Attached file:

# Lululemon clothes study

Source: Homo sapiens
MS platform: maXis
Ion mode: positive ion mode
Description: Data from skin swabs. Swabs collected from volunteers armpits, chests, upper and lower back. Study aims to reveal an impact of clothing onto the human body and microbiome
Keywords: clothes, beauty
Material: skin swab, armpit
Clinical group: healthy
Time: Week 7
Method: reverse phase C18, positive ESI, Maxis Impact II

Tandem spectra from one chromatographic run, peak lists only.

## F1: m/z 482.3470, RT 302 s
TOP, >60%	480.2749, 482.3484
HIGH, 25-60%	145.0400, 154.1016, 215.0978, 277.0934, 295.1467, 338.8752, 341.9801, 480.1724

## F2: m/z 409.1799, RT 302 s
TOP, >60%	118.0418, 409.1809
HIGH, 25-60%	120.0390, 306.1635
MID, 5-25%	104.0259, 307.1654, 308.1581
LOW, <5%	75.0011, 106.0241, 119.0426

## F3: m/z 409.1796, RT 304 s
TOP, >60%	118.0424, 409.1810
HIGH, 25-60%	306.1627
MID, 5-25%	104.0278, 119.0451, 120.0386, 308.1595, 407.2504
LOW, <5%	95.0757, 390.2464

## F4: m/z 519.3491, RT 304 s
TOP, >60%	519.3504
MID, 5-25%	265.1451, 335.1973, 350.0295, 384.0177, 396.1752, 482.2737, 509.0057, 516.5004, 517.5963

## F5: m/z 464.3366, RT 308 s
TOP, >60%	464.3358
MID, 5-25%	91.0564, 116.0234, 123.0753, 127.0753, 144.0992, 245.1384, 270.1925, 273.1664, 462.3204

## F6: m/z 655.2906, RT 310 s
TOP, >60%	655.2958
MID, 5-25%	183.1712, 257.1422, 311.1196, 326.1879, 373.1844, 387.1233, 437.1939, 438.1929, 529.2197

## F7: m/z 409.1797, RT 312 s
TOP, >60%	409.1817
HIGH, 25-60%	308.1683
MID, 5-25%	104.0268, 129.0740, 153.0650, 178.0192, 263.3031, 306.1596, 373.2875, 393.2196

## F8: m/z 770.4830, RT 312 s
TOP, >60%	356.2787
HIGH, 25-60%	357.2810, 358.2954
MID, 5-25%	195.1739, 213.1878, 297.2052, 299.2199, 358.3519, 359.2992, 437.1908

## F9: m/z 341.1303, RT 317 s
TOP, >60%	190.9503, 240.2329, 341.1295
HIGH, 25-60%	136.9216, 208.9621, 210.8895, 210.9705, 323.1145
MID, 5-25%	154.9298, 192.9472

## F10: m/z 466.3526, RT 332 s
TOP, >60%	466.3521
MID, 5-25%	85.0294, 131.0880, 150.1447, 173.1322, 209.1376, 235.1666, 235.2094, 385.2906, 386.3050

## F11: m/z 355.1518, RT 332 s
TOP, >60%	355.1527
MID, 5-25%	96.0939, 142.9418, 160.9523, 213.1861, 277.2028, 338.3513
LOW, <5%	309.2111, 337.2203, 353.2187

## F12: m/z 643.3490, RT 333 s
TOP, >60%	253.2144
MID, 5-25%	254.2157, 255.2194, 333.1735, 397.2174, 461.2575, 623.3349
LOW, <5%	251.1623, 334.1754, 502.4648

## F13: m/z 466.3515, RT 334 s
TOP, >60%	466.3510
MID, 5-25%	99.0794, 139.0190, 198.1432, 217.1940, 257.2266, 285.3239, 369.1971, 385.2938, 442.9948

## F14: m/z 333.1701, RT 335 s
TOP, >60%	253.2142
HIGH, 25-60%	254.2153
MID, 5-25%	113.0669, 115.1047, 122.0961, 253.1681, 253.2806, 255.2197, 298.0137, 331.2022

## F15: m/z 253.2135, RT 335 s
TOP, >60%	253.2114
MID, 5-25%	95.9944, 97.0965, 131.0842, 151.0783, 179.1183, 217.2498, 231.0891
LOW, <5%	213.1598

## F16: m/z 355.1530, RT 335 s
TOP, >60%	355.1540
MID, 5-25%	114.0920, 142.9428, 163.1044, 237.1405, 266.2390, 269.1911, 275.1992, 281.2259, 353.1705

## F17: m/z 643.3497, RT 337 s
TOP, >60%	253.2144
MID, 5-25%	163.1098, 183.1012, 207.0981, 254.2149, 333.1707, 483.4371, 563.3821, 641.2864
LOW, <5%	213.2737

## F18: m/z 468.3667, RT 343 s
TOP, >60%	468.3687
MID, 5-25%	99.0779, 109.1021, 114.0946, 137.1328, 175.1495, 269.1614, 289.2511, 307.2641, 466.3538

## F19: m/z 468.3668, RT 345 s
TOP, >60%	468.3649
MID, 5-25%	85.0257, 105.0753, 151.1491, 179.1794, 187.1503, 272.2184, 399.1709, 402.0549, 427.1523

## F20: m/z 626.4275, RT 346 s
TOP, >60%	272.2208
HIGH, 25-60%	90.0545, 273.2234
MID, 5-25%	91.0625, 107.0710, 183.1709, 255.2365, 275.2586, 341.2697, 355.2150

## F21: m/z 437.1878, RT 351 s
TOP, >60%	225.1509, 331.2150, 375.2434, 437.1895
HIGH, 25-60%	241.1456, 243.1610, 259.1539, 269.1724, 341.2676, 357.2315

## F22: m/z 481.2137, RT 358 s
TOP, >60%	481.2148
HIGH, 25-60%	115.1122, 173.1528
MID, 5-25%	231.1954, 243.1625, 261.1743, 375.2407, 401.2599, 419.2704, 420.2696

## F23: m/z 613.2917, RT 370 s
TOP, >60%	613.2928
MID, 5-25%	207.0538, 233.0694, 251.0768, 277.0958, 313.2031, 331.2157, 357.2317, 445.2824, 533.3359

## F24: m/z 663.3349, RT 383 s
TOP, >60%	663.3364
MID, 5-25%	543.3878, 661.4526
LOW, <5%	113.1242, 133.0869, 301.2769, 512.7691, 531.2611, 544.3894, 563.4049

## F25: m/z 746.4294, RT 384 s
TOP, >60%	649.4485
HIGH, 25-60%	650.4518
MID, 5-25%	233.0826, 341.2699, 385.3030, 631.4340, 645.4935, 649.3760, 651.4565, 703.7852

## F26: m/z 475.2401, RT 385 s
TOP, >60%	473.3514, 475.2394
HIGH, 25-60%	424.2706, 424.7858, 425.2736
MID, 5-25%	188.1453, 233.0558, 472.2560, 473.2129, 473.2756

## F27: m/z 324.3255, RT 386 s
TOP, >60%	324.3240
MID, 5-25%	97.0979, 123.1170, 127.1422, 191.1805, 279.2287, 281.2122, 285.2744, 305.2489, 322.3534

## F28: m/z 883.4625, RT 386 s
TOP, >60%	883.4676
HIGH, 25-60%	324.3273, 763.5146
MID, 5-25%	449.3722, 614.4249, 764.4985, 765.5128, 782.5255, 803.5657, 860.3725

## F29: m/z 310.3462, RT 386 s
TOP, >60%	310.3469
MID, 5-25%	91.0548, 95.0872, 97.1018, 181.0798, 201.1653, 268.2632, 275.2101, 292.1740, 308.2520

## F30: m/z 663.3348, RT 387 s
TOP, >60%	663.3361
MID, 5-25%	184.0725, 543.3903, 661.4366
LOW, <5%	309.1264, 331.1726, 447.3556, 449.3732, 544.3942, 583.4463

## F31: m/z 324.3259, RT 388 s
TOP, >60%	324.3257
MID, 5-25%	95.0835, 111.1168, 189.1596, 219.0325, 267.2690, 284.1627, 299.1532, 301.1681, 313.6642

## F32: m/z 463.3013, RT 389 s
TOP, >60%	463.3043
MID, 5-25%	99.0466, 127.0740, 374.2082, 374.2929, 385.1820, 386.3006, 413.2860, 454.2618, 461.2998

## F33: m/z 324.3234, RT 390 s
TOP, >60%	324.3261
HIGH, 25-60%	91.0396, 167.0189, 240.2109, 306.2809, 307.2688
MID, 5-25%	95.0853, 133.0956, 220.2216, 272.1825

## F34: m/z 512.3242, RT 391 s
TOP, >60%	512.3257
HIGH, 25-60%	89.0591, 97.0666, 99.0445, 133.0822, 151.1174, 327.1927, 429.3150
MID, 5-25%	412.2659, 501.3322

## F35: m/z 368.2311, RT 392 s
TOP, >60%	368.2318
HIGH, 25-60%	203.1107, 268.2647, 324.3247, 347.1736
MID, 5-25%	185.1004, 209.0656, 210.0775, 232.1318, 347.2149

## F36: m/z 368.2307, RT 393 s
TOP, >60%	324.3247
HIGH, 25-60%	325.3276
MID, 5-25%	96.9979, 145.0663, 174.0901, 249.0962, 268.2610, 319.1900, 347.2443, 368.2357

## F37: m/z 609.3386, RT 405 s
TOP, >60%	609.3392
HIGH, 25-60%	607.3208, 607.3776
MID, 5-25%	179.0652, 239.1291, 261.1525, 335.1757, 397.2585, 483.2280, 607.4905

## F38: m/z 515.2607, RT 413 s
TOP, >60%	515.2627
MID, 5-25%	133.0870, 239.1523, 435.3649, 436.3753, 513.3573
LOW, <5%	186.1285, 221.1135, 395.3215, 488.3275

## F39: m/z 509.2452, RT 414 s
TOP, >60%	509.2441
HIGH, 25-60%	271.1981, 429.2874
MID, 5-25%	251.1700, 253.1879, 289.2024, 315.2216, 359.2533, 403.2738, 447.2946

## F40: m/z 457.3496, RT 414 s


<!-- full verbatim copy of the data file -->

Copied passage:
# Lululemon clothes study

Source: Homo sapiens
MS platform: maXis
Ion mode: positive ion mode
Description: Data from skin swabs. Swabs collected from volunteers armpits, chests, upper and lower back. Study aims to reveal an impact of clothing onto the human body and microbiome
Keywords: clothes, beauty
Material: skin swab, armpit
Clinical group: healthy
Time: Week 7
Method: reverse phase C18, positive ESI, Maxis Impact II

Tandem spectra from one chromatographic run, peak lists only.

## F1: m/z 482.3470, RT 302 s
TOP, >60%	480.2749, 482.3484
HIGH, 25-60%	145.0400, 154.1016, 215.0978, 277.0934, 295.1467, 338.8752, 341.9801, 480.1724

## F2: m/z 409.1799, RT 302 s
TOP, >60%	118.0418, 409.1809
HIGH, 25-60%	120.0390, 306.1635
MID, 5-25%	104.0259, 307.1654, 308.1581
LOW, <5%	75.0011, 106.0241, 119.0426

## F3: m/z 409.1796, RT 304 s
TOP, >60%	118.0424, 409.1810
HIGH, 25-60%	306.1627
MID, 5-25%	104.0278, 119.0451, 120.0386, 308.1595, 407.2504
LOW, <5%	95.0757, 390.2464

## F4: m/z 519.3491, RT 304 s
TOP, >60%	519.3504
MID, 5-25%	265.1451, 335.1973, 350.0295, 384.0177, 396.1752, 482.2737, 509.0057, 516.5004, 517.5963

## F5: m/z 464.3366, RT 308 s
TOP, >60%	464.3358
MID, 5-25%	91.0564, 116.0234, 123.0753, 127.0753, 144.0992, 245.1384, 270.1925, 273.1664, 462.3204

## F6: m/z 655.2906, RT 310 s
TOP, >60%	655.2958
MID, 5-25%	183.1712, 257.1422, 311.1196, 326.1879, 373.1844, 387.1233, 437.1939, 438.1929, 529.2197

## F7: m/z 409.1797, RT 312 s
TOP, >60%	409.1817
HIGH, 25-60%	308.1683
MID, 5-25%	104.0268, 129.0740, 153.0650, 178.0192, 263.3031, 306.1596, 373.2875, 393.2196

## F8: m/z 770.4830, RT 312 s
TOP, >60%	356.2787
HIGH, 25-60%	357.2810, 358.2954
MID, 5-25%	195.1739, 213.1878, 297.2052, 299.2199, 358.3519, 359.2992, 437.1908

## F9: m/z 341.1303, RT 317 s
TOP, >60%	190.9503, 240.2329, 341.1295
HIGH, 25-60%	136.9216, 208.9621, 210.8895, 210.9705, 323.1145
MID, 5-25%	154.9298, 192.9472

## F10: m/z 466.3526, RT 332 s
TOP, >60%	466.3521
MID, 5-25%	85.0294, 131.0880, 150.1447, 173.1322, 209.1376, 235.1666, 235.2094, 385.2906, 386.3050

## F11: m/z 355.1518, RT 332 s
TOP, >60%	355.1527
MID, 5-25%	96.0939, 142.9418, 160.9523, 213.1861, 277.2028, 338.3513
LOW, <5%	309.2111, 337.2203, 353.2187

## F12: m/z 643.3490, RT 333 s
TOP, >60%	253.2144
MID, 5-25%	254.2157, 255.2194, 333.1735, 397.2174, 461.2575, 623.3349
LOW, <5%	251.1623, 334.1754, 502.4648

## F13: m/z 466.3515, RT 334 s
TOP, >60%	466.3510
MID, 5-25%	99.0794, 139.0190, 198.1432, 217.1940, 257.2266, 285.3239, 369.1971, 385.2938, 442.9948

## F14: m/z 333.1701, RT 335 s
TOP, >60%	253.2142
HIGH, 25-60%	254.2153
MID, 5-25%	113.0669, 115.1047, 122.0961, 253.1681, 253.2806, 255.2197, 298.0137, 331.2022

## F15: m/z 253.2135, RT 335 s
TOP, >60%	253.2114
MID, 5-25%	95.9944, 97.0965, 131.0842, 151.0783, 179.1183, 217.2498, 231.0891
LOW, <5%	213.1598

## F16: m/z 355.1530, RT 335 s
TOP, >60%	355.1540
MID, 5-25%	114.0920, 142.9428, 163.1044, 237.1405, 266.2390, 269.1911, 275.1992, 281.2259, 353.1705

## F17: m/z 643.3497, RT 337 s
TOP, >60%	253.2144
MID, 5-25%	163.1098, 183.1012, 207.0981, 254.2149, 333.1707, 483.4371, 563.3821, 641.2864
LOW, <5%	213.2737

## F18: m/z 468.3667, RT 343 s
TOP, >60%	468.3687
MID, 5-25%	99.0779, 109.1021, 114.0946, 137.1328, 175.1495, 269.1614, 289.2511, 307.2641, 466.3538

## F19: m/z 468.3668, RT 345 s
TOP, >60%	468.3649
MID, 5-25%	85.0257, 105.0753, 151.1491, 179.1794, 187.1503, 272.2184, 399.1709, 402.0549, 427.1523

## F20: m/z 626.4275, RT 346 s
TOP, >60%	272.2208
HIGH, 25-60%	90.0545, 273.2234
MID, 5-25%	91.0625, 107.0710, 183.1709, 255.2365, 275.2586, 341.2697, 355.2150

## F21: m/z 437.1878, RT 351 s
TOP, >60%	225.1509, 331.2150, 375.2434, 437.1895
HIGH, 25-60%	241.1456, 243.1610, 259.1539, 269.1724, 341.2676, 357.2315

## F22: m/z 481.2137, RT 358 s
TOP, >60%	481.2148
HIGH, 25-60%	115.1122, 173.1528
MID, 5-25%	231.1954, 243.1625, 261.1743, 375.2407, 401.2599, 419.2704, 420.2696

## F23: m/z 613.2917, RT 370 s
TOP, >60%	613.2928
MID, 5-25%	207.0538, 233.0694, 251.0768, 277.0958, 313.2031, 331.2157, 357.2317, 445.2824, 533.3359

## F24: m/z 663.3349, RT 383 s
TOP, >60%	663.3364
MID, 5-25%	543.3878, 661.4526
LOW, <5%	113.1242, 133.0869, 301.2769, 512.7691, 531.2611, 544.3894, 563.4049

## F25: m/z 746.4294, RT 384 s
TOP, >60%	649.4485
HIGH, 25-60%	650.4518
MID, 5-25%	233.0826, 341.2699, 385.3030, 631.4340, 645.4935, 649.3760, 651.4565, 703.7852

## F26: m/z 475.2401, RT 385 s
TOP, >60%	473.3514, 475.2394
HIGH, 25-60%	424.2706, 424.7858, 425.2736
MID, 5-25%	188.1453, 233.0558, 472.2560, 473.2129, 473.2756

## F27: m/z 324.3255, RT 386 s
TOP, >60%	324.3240
MID, 5-25%	97.0979, 123.1170, 127.1422, 191.1805, 279.2287, 281.2122, 285.2744, 305.2489, 322.3534

## F28: m/z 883.4625, RT 386 s
TOP, >60%	883.4676
HIGH, 25-60%	324.3273, 763.5146
MID, 5-25%	449.3722, 614.4249, 764.4985, 765.5128, 782.5255, 803.5657, 860.3725

## F29: m/z 310.3462, RT 386 s
TOP, >60%	310.3469
MID, 5-25%	91.0548, 95.0872, 97.1018, 181.0798, 201.1653, 268.2632, 275.2101, 292.1740, 308.2520

## F30: m/z 663.3348, RT 387 s
TOP, >60%	663.3361
MID, 5-25%	184.0725, 543.3903, 661.4366
LOW, <5%	309.1264, 331.1726, 447.3556, 449.3732, 544.3942, 583.4463

## F31: m/z 324.3259, RT 388 s
TOP, >60%	324.3257
MID, 5-25%	95.0835, 111.1168, 189.1596, 219.0325, 267.2690, 284.1627, 299.1532, 301.1681, 313.6642

## F32: m/z 463.3013, RT 389 s
TOP, >60%	463.3043
MID, 5-25%	99.0466, 127.0740, 374.2082, 374.2929, 385.1820, 386.3006, 413.2860, 454.2618, 461.2998

## F33: m/z 324.3234, RT 390 s
TOP, >60%	324.3261
HIGH, 25-60%	91.0396, 167.0189, 240.2109, 306.2809, 307.2688
MID, 5-25%	95.0853, 133.0956, 220.2216, 272.1825

## F34: m/z 512.3242, RT 391 s
TOP, >60%	512.3257
HIGH, 25-60%	89.0591, 97.0666, 99.0445, 133.0822, 151.1174, 327.1927, 429.3150
MID, 5-25%	412.2659, 501.3322

## F35: m/z 368.2311, RT 392 s
TOP, >60%	368.2318
HIGH, 25-60%	203.1107, 268.2647, 324.3247, 347.1736
MID, 5-25%	185.1004, 209.0656, 210.0775, 232.1318, 347.2149

## F36: m/z 368.2307, RT 393 s
TOP, >60%	324.3247
HIGH, 25-60%	325.3276
MID, 5-25%	96.9979, 145.0663, 174.0901, 249.0962, 268.2610, 319.1900, 347.2443, 368.2357

## F37: m/z 609.3386, RT 405 s
TOP, >60%	609.3392
HIGH, 25-60%	607.3208, 607.3776
MID, 5-25%	179.0652, 239.1291, 261.1525, 335.1757, 397.2585, 483.2280, 607.4905

## F38: m/z 515.2607, RT 413 s
TOP, >60%	515.2627
MID, 5-25%	133.0870, 239.1523, 435.3649, 436.3753, 513.3573
LOW, <5%	186.1285, 221.1135, 395.3215, 488.3275

## F39: m/z 509.2452, RT 414 s
TOP, >60%	509.2441
HIGH, 25-60%	271.1981, 429.2874
MID, 5-25%	251.1700, 253.1879, 289.2024, 315.2216, 359.2533, 403.2738, 447.2946

## F40: m/z 457.3496, RT 414 s